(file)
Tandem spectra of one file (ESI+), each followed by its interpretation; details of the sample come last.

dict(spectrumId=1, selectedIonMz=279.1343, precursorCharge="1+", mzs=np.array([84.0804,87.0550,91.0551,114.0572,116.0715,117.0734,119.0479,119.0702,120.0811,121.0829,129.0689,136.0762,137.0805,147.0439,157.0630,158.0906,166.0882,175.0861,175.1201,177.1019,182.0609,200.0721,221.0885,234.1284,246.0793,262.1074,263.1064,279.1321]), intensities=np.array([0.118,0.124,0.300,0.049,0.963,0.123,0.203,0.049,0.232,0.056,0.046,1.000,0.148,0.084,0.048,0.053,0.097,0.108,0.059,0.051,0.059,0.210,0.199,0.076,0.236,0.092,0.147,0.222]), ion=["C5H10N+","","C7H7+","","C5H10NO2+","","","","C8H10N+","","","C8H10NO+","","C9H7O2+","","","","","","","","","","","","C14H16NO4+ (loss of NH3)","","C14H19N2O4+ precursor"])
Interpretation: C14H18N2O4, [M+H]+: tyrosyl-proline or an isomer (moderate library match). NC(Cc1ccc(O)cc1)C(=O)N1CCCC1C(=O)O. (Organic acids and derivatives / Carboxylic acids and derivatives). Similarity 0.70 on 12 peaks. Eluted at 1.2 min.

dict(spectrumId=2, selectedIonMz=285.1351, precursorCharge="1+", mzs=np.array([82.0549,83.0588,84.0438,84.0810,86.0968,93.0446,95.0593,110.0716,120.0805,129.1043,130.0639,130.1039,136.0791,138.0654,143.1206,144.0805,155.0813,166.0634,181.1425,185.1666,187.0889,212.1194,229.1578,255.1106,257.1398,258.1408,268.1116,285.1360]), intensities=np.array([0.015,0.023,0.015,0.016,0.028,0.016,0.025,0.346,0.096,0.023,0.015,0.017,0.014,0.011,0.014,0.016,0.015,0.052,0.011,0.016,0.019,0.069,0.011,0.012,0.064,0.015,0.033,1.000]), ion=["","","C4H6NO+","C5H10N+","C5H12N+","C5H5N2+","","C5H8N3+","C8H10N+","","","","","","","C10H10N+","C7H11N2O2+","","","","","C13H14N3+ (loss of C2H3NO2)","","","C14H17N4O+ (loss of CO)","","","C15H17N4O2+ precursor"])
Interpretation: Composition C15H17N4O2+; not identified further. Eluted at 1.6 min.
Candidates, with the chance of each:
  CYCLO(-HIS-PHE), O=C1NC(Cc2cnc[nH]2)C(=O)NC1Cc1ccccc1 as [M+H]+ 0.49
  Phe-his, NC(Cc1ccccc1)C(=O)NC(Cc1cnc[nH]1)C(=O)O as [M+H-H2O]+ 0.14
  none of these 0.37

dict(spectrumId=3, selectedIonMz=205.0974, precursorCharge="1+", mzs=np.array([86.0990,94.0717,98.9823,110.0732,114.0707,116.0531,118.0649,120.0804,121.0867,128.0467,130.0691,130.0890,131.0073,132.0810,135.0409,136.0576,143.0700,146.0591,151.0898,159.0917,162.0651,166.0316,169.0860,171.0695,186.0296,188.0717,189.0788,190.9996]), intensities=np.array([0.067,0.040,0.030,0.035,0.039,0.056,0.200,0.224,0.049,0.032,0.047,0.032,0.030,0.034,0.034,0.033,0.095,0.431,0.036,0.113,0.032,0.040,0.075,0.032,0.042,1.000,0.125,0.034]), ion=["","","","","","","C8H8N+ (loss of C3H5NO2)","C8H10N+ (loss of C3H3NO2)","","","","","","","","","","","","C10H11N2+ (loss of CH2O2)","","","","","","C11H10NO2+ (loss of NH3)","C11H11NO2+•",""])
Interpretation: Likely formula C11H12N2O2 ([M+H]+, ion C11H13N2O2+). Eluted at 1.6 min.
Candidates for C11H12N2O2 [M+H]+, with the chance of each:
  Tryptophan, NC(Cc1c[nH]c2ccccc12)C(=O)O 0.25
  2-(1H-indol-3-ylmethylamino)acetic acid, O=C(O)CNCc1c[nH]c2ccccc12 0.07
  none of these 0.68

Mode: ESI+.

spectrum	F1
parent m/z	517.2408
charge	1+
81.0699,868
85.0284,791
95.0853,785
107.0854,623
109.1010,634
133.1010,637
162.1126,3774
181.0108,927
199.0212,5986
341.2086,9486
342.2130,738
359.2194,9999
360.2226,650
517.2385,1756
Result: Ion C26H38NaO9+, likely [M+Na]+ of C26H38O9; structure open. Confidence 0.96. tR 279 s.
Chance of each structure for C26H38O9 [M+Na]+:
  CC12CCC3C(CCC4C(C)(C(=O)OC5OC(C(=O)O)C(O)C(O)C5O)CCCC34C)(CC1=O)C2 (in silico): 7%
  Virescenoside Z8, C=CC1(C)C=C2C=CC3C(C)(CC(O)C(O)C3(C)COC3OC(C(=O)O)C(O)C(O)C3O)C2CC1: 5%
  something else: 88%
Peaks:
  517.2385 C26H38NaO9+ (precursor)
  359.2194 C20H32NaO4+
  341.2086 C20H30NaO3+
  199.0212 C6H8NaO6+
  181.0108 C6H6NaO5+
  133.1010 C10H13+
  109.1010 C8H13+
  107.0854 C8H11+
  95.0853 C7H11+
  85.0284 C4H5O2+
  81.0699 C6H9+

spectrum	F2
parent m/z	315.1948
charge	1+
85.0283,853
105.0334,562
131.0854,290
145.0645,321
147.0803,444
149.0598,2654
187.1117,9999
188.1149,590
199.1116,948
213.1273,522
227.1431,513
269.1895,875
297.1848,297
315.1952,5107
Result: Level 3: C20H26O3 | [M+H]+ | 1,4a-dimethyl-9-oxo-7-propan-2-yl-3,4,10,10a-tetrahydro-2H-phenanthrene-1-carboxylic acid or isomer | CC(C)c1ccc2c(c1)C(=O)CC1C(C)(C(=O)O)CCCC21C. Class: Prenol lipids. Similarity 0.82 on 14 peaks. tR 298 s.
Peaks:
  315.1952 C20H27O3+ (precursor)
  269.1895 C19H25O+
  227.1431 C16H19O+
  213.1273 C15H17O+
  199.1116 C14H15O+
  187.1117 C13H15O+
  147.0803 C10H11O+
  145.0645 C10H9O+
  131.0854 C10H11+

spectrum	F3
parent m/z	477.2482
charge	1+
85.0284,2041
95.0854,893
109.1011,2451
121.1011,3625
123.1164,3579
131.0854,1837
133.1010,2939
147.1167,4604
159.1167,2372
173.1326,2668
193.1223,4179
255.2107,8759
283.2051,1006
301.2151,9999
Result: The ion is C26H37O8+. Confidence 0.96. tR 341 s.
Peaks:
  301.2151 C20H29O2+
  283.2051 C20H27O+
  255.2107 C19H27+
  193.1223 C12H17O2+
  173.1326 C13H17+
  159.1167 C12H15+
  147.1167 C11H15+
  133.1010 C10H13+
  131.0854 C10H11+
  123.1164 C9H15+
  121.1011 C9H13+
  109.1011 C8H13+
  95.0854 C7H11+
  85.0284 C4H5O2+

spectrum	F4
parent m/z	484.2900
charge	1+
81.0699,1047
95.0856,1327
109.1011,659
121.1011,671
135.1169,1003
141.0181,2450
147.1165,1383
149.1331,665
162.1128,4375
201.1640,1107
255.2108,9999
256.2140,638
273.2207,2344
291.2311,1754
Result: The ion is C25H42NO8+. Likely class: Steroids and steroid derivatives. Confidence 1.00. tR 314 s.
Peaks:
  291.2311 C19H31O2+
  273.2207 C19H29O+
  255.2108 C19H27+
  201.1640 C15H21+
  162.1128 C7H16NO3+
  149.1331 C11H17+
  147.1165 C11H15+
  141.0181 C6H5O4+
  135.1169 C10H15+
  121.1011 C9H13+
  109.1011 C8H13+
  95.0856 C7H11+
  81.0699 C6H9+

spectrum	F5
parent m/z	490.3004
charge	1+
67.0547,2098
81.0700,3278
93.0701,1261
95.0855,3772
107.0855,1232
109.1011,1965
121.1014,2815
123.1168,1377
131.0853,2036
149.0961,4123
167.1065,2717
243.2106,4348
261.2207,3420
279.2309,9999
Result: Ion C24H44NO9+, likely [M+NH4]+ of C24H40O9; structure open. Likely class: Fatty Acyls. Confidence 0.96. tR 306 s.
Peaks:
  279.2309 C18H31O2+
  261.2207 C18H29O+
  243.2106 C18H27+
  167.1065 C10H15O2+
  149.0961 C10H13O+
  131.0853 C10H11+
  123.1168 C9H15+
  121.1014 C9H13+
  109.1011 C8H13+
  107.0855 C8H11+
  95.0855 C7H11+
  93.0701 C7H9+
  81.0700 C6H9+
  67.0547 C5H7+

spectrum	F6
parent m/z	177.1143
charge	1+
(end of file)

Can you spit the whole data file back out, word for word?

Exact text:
Tandem spectra of one file (ESI+), each followed by its interpretation; details of the sample come last.

dict(spectrumId=1, selectedIonMz=279.1343, precursorCharge="1+", mzs=np.array([84.0804,87.0550,91.0551,114.0572,116.0715,117.0734,119.0479,119.0702,120.0811,121.0829,129.0689,136.0762,137.0805,147.0439,157.0630,158.0906,166.0882,175.0861,175.1201,177.1019,182.0609,200.0721,221.0885,234.1284,246.0793,262.1074,263.1064,279.1321]), intensities=np.array([0.118,0.124,0.300,0.049,0.963,0.123,0.203,0.049,0.232,0.056,0.046,1.000,0.148,0.084,0.048,0.053,0.097,0.108,0.059,0.051,0.059,0.210,0.199,0.076,0.236,0.092,0.147,0.222]), ion=["C5H10N+","","C7H7+","","C5H10NO2+","","","","C8H10N+","","","C8H10NO+","","C9H7O2+","","","","","","","","","","","","C14H16NO4+ (loss of NH3)","","C14H19N2O4+ precursor"])
Interpretation: C14H18N2O4, [M+H]+: tyrosyl-proline or an isomer (moderate library match). NC(Cc1ccc(O)cc1)C(=O)N1CCCC1C(=O)O. (Organic acids and derivatives / Carboxylic acids and derivatives). Similarity 0.70 on 12 peaks. Eluted at 1.2 min.

dict(spectrumId=2, selectedIonMz=285.1351, precursorCharge="1+", mzs=np.array([82.0549,83.0588,84.0438,84.0810,86.0968,93.0446,95.0593,110.0716,120.0805,129.1043,130.0639,130.1039,136.0791,138.0654,143.1206,144.0805,155.0813,166.0634,181.1425,185.1666,187.0889,212.1194,229.1578,255.1106,257.1398,258.1408,268.1116,285.1360]), intensities=np.array([0.015,0.023,0.015,0.016,0.028,0.016,0.025,0.346,0.096,0.023,0.015,0.017,0.014,0.011,0.014,0.016,0.015,0.052,0.011,0.016,0.019,0.069,0.011,0.012,0.064,0.015,0.033,1.000]), ion=["","","C4H6NO+","C5H10N+","C5H12N+","C5H5N2+","","C5H8N3+","C8H10N+","","","","","","","C10H10N+","C7H11N2O2+","","","","","C13H14N3+ (loss of C2H3NO2)","","","C14H17N4O+ (loss of CO)","","","C15H17N4O2+ precursor"])
Interpretation: Composition C15H17N4O2+; not identified further. Eluted at 1.6 min.
Candidates, with the chance of each:
  CYCLO(-HIS-PHE), O=C1NC(Cc2cnc[nH]2)C(=O)NC1Cc1ccccc1 as [M+H]+ 0.49
  Phe-his, NC(Cc1ccccc1)C(=O)NC(Cc1cnc[nH]1)C(=O)O as [M+H-H2O]+ 0.14
  none of these 0.37

dict(spectrumId=3, selectedIonMz=205.0974, precursorCharge="1+", mzs=np.array([86.0990,94.0717,98.9823,110.0732,114.0707,116.0531,118.0649,120.0804,121.0867,128.0467,130.0691,130.0890,131.0073,132.0810,135.0409,136.0576,143.0700,146.0591,151.0898,159.0917,162.0651,166.0316,169.0860,171.0695,186.0296,188.0717,189.0788,190.9996]), intensities=np.array([0.067,0.040,0.030,0.035,0.039,0.056,0.200,0.224,0.049,0.032,0.047,0.032,0.030,0.034,0.034,0.033,0.095,0.431,0.036,0.113,0.032,0.040,0.075,0.032,0.042,1.000,0.125,0.034]), ion=["","","","","","","C8H8N+ (loss of C3H5NO2)","C8H10N+ (loss of C3H3NO2)","","","","","","","","","","","","C10H11N2+ (loss of CH2O2)","","","","","","C11H10NO2+ (loss of NH3)","C11H11NO2+•",""])
Interpretation: Likely formula C11H12N2O2 ([M+H]+, ion C11H13N2O2+). Eluted at 1.6 min.
Candidates for C11H12N2O2 [M+H]+, with the chance of each:
  Tryptophan, NC(Cc1c[nH]c2ccccc12)C(=O)O 0.25
  2-(1H-indol-3-ylmethylamino)acetic acid, O=C(O)CNCc1c[nH]c2ccccc12 0.07
  none of these 0.68

Mode: ESI+.

spectrum	F1
parent m/z	517.2408
charge	1+
81.0699,868
85.0284,791
95.0853,785
107.0854,623
109.1010,634
133.1010,637
162.1126,3774
181.0108,927
199.0212,5986
341.2086,9486
342.2130,738
359.2194,9999
360.2226,650
517.2385,1756
Result: Ion C26H38NaO9+, likely [M+Na]+ of C26H38O9; structure open. Confidence 0.96. tR 279 s.
Chance of each structure for C26H38O9 [M+Na]+:
  CC12CCC3C(CCC4C(C)(C(=O)OC5OC(C(=O)O)C(O)C(O)C5O)CCCC34C)(CC1=O)C2 (in silico): 7%
  Virescenoside Z8, C=CC1(C)C=C2C=CC3C(C)(CC(O)C(O)C3(C)COC3OC(C(=O)O)C(O)C(O)C3O)C2CC1: 5%
  something else: 88%
Peaks:
  517.2385 C26H38NaO9+ (precursor)
  359.2194 C20H32NaO4+
  341.2086 C20H30NaO3+
  199.0212 C6H8NaO6+
  181.0108 C6H6NaO5+
  133.1010 C10H13+
  109.1010 C8H13+
  107.0854 C8H11+
  95.0853 C7H11+
  85.0284 C4H5O2+
  81.0699 C6H9+

spectrum	F2
parent m/z	315.1948
charge	1+
85.0283,853
105.0334,562
131.0854,290
145.0645,321
147.0803,444
149.0598,2654
187.1117,9999
188.1149,590
199.1116,948
213.1273,522
227.1431,513
269.1895,875
297.1848,297
315.1952,5107
Result: Level 3: C20H26O3 | [M+H]+ | 1,4a-dimethyl-9-oxo-7-propan-2-yl-3,4,10,10a-tetrahydro-2H-phenanthrene-1-carboxylic acid or isomer | CC(C)c1ccc2c(c1)C(=O)CC1C(C)(C(=O)O)CCCC21C. Class: Prenol lipids. Similarity 0.82 on 14 peaks. tR 298 s.
Peaks:
  315.1952 C20H27O3+ (precursor)
  269.1895 C19H25O+
  227.1431 C16H19O+
  213.1273 C15H17O+
  199.1116 C14H15O+
  187.1117 C13H15O+
  147.0803 C10H11O+
  145.0645 C10H9O+
  131.0854 C10H11+

spectrum	F3
parent m/z	477.2482
charge	1+
85.0284,2041
95.0854,893
109.1011,2451
121.1011,3625
123.1164,3579
131.0854,1837
133.1010,2939
147.1167,4604
159.1167,2372
173.1326,2668
193.1223,4179
255.2107,8759
283.2051,1006
301.2151,9999
Result: The ion is C26H37O8+. Confidence 0.96. tR 341 s.
Peaks:
  301.2151 C20H29O2+
  283.2051 C20H27O+
  255.2107 C19H27+
  193.1223 C12H17O2+
  173.1326 C13H17+
  159.1167 C12H15+
  147.1167 C11H15+
  133.1010 C10H13+
  131.0854 C10H11+
  123.1164 C9H15+
  121.1011 C9H13+
  109.1011 C8H13+
  95.0854 C7H11+
  85.0284 C4H5O2+

spectrum	F4
parent m/z	484.2900
charge	1+
81.0699,1047
95.0856,1327
109.1011,659
121.1011,671
135.1169,1003
141.0181,2450
147.1165,1383
149.1331,665
162.1128,4375
201.1640,1107
255.2108,9999
256.2140,638
273.2207,2344
291.2311,1754
Result: The ion is C25H42NO8+. Likely class: Steroids and steroid derivatives. Confidence 1.00. tR 314 s.
Peaks:
  291.2311 C19H31O2+
  273.2207 C19H29O+
  255.2108 C19H27+
  201.1640 C15H21+
  162.1128 C7H16NO3+
  149.1331 C11H17+
  147.1165 C11H15+
  141.0181 C6H5O4+
  135.1169 C10H15+
  121.1011 C9H13+
  109.1011 C8H13+
  95.0856 C7H11+
  81.0699 C6H9+

spectrum	F5
parent m/z	490.3004
charge	1+
67.0547,2098
81.0700,3278
93.0701,1261
95.0855,3772
107.0855,1232
109.1011,1965
121.1014,2815
123.1168,1377
131.0853,2036
149.0961,4123
167.1065,2717
243.2106,4348
261.2207,3420
279.2309,9999
Result: Ion C24H44NO9+, likely [M+NH4]+ of C24H40O9; structure open. Likely class: Fatty Acyls. Confidence 0.96. tR 306 s.
Peaks:
  279.2309 C18H31O2+
  261.2207 C18H29O+
  243.2106 C18H27+
  167.1065 C10H15O2+
  149.0961 C10H13O+
  131.0853 C10H11+
  123.1168 C9H15+
  121.1014 C9H13+
  109.1011 C8H13+
  107.0855 C8H11+
  95.0855 C7H11+
  93.0701 C7H9+
  81.0700 C6H9+
  67.0547 C5H7+

spectrum	F6
parent m/z	177.1143
charge	1+